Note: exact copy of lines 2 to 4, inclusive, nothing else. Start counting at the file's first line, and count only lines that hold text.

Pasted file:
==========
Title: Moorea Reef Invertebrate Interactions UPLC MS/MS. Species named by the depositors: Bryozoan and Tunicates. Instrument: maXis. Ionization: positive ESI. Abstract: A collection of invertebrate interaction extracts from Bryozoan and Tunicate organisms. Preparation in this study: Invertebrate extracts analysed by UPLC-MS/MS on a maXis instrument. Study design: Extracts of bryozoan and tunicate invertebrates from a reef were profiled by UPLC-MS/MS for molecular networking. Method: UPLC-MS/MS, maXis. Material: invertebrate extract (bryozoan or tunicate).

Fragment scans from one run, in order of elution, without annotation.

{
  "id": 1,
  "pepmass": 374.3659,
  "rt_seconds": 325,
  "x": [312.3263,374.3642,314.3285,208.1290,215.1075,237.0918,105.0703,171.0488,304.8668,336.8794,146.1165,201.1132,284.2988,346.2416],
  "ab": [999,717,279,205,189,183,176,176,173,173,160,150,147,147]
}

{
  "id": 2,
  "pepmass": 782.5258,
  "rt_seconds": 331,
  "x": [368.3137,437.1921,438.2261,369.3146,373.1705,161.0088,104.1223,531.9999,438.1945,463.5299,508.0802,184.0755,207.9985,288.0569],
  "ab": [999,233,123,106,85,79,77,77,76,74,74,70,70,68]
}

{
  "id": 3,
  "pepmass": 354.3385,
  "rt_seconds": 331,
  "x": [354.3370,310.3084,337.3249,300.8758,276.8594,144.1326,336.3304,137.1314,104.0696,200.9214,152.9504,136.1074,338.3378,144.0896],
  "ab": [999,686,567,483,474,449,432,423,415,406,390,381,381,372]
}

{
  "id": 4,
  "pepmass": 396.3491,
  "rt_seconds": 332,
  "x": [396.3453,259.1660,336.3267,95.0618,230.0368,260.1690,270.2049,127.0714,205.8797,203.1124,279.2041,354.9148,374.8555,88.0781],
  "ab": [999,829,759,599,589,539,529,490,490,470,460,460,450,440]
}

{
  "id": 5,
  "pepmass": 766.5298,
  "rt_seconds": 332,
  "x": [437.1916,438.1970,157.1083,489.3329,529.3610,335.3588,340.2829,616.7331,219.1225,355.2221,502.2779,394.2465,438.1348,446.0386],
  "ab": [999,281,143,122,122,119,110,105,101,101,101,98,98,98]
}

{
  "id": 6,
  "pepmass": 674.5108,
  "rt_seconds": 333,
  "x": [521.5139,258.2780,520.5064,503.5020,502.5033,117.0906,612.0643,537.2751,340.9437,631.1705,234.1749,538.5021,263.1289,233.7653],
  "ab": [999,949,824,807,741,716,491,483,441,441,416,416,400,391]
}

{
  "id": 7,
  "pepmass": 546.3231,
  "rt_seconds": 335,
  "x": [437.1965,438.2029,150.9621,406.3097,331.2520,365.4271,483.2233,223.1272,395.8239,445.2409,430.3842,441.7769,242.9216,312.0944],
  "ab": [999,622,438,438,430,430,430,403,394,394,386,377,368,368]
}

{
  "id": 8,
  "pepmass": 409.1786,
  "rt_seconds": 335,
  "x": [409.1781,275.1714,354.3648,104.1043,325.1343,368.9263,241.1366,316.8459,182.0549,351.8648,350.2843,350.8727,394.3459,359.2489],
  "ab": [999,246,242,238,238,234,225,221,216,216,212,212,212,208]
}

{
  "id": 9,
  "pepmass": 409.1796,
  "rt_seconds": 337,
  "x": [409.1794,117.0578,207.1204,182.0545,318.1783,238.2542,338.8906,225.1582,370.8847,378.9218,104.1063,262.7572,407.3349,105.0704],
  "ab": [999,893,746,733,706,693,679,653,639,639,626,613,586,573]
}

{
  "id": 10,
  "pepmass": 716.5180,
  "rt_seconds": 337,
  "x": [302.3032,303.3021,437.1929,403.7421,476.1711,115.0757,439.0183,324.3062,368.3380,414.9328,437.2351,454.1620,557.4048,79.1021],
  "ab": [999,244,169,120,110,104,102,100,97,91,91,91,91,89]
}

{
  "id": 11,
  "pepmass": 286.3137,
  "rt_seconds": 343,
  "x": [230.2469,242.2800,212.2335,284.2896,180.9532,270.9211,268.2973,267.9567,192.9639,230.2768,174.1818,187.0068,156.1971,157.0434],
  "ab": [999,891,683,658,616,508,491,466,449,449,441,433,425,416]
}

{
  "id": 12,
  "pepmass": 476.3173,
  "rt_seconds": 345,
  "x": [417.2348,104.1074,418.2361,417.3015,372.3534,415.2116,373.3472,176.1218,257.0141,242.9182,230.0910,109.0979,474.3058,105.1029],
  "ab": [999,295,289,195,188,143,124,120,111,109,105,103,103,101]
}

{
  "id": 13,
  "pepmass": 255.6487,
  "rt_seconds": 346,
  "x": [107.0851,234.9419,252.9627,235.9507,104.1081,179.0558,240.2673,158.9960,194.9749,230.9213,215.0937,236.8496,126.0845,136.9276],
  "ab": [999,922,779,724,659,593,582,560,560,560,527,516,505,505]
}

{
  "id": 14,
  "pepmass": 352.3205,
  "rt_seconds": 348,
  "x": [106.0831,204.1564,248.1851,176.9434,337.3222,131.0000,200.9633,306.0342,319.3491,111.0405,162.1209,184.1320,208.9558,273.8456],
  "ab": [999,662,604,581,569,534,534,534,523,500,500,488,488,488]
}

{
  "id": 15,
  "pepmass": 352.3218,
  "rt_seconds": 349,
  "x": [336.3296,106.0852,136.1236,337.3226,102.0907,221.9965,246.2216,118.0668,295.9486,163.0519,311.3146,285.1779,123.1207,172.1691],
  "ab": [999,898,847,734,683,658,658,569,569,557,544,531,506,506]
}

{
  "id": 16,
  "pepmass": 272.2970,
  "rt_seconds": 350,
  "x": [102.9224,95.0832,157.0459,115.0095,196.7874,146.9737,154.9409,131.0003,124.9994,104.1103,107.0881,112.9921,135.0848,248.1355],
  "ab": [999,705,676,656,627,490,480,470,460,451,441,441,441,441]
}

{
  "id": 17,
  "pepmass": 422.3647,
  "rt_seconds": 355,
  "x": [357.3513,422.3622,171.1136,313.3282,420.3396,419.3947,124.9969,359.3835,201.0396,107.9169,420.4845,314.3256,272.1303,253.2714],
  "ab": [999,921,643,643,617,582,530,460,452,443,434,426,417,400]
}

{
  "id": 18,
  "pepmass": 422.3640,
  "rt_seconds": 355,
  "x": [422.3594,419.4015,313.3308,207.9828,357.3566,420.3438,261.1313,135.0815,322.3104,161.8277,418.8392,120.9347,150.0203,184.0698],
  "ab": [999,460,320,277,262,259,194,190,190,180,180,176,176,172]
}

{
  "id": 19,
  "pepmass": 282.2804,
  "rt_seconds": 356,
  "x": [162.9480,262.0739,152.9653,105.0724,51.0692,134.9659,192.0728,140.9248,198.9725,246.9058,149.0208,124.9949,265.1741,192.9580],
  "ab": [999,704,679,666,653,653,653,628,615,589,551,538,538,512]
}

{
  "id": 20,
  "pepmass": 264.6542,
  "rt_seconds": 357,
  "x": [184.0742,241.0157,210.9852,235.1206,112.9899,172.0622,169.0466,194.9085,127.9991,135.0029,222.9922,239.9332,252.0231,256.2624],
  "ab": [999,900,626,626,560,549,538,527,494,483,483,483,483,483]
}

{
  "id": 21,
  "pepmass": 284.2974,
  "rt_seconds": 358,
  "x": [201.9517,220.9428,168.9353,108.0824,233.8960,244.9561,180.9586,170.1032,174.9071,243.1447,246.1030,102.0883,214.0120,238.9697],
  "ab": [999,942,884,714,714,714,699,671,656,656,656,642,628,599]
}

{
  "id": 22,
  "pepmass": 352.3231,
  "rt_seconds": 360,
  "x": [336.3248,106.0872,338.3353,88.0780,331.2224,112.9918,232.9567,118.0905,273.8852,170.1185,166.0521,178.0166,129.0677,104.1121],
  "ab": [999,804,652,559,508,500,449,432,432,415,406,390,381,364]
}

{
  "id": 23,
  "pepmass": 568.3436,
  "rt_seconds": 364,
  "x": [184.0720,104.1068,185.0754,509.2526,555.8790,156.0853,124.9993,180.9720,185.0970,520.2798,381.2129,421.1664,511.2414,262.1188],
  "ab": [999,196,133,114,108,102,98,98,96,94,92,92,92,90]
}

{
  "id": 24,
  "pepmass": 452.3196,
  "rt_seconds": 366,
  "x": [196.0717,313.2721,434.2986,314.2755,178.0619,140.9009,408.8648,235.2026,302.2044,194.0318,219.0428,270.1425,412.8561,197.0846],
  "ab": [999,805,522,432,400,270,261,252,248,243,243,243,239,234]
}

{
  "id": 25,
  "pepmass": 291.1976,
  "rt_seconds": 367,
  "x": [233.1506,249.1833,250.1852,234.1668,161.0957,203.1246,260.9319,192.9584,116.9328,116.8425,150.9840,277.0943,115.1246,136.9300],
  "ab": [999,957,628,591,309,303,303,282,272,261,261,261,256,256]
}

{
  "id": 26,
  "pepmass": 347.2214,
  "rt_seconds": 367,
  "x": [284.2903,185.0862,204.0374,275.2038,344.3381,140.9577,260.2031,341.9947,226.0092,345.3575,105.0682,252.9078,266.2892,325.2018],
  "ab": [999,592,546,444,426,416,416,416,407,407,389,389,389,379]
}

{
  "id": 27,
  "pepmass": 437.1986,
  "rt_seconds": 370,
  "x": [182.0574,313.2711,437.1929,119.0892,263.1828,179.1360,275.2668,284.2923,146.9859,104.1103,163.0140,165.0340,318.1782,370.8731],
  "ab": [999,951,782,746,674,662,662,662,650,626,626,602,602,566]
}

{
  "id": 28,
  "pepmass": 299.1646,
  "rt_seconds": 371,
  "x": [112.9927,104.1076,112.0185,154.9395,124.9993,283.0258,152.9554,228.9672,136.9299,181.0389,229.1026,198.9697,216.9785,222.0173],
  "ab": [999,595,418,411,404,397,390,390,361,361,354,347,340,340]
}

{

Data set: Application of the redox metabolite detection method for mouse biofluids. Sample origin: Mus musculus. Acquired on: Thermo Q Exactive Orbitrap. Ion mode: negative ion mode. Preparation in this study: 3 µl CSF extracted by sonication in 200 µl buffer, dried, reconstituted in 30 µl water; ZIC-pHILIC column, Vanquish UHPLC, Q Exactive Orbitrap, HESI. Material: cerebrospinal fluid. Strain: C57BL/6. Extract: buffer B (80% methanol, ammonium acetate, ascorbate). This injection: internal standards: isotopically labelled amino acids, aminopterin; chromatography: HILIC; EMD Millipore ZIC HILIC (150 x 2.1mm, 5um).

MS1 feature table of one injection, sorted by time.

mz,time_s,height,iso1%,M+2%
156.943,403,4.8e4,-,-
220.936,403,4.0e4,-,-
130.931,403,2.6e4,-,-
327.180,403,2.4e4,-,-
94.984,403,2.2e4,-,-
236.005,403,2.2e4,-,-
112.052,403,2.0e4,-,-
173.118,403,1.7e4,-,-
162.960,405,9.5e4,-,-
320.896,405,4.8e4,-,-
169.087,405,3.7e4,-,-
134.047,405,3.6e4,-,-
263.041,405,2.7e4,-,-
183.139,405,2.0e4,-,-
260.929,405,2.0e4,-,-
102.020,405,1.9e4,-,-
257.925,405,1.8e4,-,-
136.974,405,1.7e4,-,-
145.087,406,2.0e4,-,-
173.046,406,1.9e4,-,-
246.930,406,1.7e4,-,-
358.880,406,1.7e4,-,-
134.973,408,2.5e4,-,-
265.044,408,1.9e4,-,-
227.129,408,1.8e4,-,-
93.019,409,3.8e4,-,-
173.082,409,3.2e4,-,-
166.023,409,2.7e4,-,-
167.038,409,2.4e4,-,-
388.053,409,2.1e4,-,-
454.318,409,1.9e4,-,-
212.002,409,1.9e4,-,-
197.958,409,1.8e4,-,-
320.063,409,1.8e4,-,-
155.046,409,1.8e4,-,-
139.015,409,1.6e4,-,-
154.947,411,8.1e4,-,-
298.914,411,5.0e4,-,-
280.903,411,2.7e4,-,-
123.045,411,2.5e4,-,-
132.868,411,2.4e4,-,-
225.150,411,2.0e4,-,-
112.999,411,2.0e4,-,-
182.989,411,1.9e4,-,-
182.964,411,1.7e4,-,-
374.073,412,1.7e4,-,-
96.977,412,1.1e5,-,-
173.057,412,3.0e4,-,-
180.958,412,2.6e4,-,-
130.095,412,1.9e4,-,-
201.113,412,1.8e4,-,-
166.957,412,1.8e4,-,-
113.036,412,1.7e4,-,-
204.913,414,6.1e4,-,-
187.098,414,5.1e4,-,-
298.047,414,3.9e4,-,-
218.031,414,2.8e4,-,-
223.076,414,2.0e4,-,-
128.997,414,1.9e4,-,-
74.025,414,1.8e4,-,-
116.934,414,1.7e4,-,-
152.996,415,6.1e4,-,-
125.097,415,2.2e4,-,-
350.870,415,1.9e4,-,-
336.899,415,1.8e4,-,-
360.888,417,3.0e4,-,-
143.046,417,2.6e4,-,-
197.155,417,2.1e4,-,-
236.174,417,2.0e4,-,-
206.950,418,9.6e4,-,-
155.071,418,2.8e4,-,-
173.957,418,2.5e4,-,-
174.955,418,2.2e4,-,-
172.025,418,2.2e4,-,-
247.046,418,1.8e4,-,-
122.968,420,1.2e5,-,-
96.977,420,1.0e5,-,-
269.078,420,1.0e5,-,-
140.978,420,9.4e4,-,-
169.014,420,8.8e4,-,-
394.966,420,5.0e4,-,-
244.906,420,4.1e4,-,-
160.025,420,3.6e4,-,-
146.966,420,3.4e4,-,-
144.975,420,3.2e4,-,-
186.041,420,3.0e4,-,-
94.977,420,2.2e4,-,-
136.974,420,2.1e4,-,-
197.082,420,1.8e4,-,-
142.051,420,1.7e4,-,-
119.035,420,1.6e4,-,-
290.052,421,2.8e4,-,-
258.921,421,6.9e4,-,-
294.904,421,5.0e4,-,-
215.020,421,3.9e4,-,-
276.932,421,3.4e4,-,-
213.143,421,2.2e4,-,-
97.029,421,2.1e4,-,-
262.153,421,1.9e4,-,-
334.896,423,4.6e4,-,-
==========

Fragment scans from one run, in order of elution, without annotation.

{
  "id": 1,